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What Congress has planned after Memorial Day

Congress will be racing to complete a number of priorities between Memorial Day and the August recess, all under the shadow of massive fiscal issues looming at year's end.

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House Majority Leader Eric Cantor (R) of Virginia speaking to reporters on the Senate's failure to produce a budget on May 8. Mr. Cantor today released the House GOP agenda for post-Memorial Day.

J. Scott Applewhite/AP/File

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When Congress returns from the Memorial Day holiday the House and Senate will have about two months before their annual August recess, a moment widely seen as a legislative point of no return given the pressures of presidential politics this election year and the gridlocked situation on Capitol Hill.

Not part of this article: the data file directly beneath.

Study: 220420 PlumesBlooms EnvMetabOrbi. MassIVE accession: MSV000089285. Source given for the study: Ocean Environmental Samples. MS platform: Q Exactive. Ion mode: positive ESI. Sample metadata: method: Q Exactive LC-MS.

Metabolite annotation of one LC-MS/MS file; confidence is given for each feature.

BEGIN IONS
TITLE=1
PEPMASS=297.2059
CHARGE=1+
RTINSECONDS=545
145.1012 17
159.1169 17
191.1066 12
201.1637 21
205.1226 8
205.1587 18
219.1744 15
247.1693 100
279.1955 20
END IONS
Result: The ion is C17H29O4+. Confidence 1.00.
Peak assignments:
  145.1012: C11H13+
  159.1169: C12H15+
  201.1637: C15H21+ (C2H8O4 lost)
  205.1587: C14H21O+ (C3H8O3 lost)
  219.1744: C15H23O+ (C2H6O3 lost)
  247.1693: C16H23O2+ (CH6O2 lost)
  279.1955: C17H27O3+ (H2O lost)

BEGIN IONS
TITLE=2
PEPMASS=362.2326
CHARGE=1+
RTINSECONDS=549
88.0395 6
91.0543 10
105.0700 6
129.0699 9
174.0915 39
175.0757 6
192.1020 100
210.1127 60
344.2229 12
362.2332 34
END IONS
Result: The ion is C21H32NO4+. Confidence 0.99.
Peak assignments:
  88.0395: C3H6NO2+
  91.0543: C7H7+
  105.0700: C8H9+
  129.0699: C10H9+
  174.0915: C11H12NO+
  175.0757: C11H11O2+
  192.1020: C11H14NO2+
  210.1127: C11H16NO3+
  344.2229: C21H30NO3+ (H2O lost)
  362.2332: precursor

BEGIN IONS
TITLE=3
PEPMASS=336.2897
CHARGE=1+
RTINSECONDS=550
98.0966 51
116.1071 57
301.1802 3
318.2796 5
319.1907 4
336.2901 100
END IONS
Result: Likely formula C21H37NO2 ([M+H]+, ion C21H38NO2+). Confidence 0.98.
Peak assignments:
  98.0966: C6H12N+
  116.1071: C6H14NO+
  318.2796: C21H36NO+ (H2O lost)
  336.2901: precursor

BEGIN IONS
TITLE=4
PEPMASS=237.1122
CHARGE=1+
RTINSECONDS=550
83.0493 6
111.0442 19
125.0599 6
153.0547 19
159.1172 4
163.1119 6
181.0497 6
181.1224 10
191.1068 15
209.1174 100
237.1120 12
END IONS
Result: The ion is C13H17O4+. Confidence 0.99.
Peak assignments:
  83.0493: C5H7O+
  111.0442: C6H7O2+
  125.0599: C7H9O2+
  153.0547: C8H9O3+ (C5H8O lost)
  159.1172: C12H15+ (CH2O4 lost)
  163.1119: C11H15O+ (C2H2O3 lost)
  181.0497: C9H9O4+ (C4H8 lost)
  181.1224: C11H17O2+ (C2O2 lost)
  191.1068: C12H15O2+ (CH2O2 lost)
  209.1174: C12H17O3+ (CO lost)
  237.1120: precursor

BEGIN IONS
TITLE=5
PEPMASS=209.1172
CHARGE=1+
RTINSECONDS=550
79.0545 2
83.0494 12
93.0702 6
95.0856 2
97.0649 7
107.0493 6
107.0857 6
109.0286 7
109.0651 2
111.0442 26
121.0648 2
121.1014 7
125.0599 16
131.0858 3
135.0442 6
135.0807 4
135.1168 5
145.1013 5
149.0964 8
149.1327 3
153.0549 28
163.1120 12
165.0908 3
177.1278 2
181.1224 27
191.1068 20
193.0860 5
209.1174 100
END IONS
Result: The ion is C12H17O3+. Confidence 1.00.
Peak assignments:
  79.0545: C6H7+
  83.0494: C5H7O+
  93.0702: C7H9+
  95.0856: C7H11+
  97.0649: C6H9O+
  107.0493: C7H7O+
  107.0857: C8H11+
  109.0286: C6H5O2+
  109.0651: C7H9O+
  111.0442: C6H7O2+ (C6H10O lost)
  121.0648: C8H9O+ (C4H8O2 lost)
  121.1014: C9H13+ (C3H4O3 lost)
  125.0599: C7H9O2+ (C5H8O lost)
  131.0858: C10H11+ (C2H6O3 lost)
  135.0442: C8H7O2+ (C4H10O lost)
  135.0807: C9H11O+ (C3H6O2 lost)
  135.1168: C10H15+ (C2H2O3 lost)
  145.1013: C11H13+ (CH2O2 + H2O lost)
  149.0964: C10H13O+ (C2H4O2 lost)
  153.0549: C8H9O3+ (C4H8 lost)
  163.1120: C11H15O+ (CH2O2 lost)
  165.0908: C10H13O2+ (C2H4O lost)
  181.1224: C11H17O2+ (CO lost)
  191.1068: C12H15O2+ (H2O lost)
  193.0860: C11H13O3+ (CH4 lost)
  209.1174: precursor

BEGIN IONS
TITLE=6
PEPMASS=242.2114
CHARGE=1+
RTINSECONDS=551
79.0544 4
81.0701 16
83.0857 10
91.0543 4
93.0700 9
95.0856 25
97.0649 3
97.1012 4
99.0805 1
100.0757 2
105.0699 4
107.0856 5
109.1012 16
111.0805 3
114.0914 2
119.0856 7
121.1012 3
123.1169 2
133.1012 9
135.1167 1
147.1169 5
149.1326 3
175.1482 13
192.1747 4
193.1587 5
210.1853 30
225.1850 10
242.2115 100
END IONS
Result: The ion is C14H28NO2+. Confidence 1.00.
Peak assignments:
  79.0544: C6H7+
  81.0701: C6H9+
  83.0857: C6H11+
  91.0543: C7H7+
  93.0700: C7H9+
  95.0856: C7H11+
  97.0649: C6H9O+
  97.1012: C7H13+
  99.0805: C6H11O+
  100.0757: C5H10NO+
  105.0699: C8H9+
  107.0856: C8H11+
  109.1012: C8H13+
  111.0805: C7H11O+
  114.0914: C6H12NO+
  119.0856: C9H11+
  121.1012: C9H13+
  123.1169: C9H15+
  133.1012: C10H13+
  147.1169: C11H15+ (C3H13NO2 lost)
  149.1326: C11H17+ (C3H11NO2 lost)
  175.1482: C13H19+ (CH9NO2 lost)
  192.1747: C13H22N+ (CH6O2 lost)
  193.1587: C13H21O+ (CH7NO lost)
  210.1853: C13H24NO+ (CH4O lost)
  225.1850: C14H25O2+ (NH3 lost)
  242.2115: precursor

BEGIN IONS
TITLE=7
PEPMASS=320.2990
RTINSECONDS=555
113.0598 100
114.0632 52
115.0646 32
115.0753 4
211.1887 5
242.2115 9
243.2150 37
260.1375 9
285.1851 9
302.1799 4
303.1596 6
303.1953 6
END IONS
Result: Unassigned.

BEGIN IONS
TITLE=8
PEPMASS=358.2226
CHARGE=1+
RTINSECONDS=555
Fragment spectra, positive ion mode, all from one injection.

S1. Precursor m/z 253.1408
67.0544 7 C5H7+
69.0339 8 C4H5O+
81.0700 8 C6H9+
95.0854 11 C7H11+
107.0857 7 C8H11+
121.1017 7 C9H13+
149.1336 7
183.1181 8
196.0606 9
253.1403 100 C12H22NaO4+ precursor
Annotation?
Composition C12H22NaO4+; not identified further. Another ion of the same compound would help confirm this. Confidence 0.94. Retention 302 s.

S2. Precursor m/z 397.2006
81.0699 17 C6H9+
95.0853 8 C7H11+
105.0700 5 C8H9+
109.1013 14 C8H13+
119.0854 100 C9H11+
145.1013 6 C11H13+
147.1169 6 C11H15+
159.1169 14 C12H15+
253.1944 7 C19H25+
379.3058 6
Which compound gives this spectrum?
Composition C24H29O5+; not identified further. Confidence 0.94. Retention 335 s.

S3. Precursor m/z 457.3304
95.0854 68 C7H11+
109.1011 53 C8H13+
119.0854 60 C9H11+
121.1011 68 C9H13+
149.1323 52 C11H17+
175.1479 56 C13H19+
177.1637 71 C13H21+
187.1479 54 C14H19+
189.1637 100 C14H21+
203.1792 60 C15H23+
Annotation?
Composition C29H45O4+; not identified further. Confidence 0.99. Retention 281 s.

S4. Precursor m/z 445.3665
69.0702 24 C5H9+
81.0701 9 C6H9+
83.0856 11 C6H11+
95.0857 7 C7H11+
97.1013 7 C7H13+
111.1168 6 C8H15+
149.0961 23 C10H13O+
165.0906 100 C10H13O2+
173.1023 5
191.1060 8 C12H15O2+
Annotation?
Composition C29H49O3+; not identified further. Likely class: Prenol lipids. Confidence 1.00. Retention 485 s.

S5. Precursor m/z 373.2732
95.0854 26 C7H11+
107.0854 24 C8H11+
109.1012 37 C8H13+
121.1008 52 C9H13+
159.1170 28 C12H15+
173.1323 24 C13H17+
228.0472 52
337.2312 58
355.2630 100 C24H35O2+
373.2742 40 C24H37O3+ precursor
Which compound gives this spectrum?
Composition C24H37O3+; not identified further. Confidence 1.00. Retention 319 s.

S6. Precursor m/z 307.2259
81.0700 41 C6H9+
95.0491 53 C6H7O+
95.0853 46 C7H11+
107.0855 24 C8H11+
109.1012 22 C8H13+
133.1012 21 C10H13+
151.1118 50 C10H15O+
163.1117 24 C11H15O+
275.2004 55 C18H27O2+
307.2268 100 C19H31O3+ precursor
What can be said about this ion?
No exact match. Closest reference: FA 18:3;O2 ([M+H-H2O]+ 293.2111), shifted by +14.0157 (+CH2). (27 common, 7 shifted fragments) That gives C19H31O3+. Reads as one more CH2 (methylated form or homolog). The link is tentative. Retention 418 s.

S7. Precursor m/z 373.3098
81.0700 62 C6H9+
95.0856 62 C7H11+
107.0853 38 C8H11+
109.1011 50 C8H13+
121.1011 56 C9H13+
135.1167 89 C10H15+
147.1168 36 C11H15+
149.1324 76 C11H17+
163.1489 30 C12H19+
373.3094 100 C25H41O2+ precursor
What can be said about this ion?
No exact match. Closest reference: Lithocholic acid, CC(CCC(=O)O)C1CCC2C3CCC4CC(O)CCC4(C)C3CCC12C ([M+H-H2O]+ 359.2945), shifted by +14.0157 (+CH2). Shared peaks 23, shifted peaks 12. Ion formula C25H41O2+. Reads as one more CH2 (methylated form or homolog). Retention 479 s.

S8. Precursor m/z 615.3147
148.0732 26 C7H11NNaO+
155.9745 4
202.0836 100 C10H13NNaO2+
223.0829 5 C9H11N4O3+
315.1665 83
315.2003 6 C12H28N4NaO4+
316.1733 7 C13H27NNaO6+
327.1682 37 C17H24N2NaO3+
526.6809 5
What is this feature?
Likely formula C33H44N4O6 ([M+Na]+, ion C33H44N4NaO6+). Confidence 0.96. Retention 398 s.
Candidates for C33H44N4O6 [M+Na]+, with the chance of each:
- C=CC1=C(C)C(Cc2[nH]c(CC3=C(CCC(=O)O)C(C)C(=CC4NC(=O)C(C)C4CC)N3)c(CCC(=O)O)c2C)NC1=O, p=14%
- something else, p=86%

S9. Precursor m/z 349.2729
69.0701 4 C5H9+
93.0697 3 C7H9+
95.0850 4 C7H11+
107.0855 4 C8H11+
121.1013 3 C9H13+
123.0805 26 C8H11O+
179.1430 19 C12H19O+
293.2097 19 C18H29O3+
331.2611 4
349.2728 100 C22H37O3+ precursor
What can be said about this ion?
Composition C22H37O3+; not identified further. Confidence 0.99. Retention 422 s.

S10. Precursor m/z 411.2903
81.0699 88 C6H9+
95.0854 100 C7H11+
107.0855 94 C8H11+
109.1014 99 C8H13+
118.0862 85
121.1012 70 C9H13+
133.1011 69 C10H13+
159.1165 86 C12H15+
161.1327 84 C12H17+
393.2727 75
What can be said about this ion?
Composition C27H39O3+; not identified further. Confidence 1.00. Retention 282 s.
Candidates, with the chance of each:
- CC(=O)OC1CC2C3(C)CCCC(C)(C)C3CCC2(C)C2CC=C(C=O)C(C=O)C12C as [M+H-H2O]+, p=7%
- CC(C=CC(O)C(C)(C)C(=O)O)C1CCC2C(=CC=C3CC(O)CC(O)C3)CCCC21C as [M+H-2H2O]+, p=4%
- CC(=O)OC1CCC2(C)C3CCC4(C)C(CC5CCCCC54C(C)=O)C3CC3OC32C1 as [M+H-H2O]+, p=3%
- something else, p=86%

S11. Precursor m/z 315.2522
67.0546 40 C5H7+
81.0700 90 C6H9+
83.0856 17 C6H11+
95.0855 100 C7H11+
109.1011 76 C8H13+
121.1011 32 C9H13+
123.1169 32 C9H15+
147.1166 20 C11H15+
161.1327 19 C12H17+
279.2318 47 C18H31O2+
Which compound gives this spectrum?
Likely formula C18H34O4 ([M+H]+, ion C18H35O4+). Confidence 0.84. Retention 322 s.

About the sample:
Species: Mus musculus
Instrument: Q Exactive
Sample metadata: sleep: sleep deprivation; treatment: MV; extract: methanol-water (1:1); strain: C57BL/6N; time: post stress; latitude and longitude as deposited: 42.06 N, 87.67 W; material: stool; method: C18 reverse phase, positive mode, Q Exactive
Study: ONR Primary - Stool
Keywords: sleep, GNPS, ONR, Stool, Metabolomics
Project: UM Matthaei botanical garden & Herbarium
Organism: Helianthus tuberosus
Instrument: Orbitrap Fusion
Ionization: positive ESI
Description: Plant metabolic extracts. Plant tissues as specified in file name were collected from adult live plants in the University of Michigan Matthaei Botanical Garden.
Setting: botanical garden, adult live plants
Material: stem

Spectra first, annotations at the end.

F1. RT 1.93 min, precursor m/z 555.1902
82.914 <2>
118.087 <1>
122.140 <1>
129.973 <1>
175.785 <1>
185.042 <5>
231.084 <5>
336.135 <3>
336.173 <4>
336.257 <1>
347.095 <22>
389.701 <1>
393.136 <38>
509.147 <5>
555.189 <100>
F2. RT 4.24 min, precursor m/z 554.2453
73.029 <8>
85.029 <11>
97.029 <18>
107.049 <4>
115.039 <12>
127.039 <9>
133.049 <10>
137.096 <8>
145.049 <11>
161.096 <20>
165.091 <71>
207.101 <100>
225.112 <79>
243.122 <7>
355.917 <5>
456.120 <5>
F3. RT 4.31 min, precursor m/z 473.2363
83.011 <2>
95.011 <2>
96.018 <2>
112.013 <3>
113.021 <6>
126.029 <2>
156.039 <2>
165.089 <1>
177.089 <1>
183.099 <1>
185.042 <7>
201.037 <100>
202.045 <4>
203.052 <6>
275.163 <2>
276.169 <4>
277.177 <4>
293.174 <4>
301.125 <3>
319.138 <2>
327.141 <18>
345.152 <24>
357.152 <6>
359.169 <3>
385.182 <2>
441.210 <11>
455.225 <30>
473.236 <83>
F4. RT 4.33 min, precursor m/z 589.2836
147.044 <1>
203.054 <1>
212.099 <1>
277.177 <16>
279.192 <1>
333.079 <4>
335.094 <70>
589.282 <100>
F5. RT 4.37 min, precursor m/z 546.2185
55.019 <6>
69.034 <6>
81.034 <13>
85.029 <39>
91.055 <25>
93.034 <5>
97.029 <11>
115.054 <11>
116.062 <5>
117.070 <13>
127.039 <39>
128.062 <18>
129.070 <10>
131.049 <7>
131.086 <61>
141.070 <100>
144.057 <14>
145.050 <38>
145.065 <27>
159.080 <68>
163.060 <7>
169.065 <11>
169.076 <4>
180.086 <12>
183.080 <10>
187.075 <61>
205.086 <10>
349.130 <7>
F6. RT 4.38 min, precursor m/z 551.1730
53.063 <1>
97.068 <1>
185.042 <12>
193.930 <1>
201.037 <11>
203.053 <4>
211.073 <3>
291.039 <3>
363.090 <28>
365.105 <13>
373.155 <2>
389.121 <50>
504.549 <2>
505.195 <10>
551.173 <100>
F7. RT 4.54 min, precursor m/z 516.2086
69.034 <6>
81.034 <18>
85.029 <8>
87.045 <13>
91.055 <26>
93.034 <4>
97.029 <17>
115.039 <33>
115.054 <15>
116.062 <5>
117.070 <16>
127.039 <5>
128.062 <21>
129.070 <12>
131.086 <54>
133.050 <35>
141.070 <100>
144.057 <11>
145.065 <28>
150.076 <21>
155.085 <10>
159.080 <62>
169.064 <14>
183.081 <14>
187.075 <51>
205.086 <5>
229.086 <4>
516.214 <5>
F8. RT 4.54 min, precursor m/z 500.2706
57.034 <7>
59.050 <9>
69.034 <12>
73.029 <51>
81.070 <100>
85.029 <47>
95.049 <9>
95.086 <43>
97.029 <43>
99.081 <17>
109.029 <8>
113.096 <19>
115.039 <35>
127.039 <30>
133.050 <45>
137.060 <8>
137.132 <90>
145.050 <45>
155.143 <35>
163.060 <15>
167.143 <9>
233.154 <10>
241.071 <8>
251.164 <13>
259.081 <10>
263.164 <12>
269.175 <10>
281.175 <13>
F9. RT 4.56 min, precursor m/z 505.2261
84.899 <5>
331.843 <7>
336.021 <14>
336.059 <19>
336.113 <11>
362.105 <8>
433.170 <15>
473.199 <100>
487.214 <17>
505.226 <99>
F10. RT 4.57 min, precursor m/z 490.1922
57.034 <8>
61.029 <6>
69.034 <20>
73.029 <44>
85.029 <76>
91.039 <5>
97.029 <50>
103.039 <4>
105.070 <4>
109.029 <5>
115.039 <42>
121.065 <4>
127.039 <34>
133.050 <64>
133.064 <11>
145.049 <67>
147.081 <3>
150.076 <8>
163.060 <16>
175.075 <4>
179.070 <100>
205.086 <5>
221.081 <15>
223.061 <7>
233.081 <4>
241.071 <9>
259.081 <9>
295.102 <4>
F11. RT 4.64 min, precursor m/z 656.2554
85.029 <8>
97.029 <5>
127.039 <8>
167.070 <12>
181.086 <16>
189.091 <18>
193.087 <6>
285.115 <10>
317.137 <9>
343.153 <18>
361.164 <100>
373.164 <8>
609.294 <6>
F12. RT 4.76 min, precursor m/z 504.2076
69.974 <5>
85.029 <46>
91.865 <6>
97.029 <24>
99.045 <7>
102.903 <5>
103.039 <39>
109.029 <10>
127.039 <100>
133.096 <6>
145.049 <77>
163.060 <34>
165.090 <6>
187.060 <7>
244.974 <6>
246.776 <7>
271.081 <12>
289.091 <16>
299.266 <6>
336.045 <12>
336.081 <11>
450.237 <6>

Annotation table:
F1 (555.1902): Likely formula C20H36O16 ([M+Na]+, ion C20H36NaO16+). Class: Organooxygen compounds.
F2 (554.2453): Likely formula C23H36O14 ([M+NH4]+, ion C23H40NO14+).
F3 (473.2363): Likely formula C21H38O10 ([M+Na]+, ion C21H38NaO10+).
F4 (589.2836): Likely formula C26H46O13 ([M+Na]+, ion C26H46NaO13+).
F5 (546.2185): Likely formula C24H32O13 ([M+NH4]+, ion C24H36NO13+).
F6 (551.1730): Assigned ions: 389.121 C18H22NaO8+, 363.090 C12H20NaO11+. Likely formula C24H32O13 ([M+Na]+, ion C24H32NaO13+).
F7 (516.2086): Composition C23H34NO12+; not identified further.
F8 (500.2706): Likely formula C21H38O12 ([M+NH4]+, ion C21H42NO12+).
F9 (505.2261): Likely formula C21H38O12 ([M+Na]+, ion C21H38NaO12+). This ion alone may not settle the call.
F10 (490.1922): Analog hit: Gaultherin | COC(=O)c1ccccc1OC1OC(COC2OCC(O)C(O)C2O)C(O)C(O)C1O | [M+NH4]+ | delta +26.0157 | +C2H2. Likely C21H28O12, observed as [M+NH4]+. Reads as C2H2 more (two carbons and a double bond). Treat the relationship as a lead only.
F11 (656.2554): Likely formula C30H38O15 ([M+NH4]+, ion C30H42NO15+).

Between Memorial Day and the dog days of the summer, however, the two chambers will move on several important but manageable priorities, while the massive issues of year-end tax increases, mandated spending cuts, and the legality of President Obama's signature health-care reform loom above all. 

According to a memo sent to House legislators by majority leader Eric Cantor (R) and floor remarks from Senate majority leader Harry Reid (D), the two chambers will not be legislating in step over the next several weeks.  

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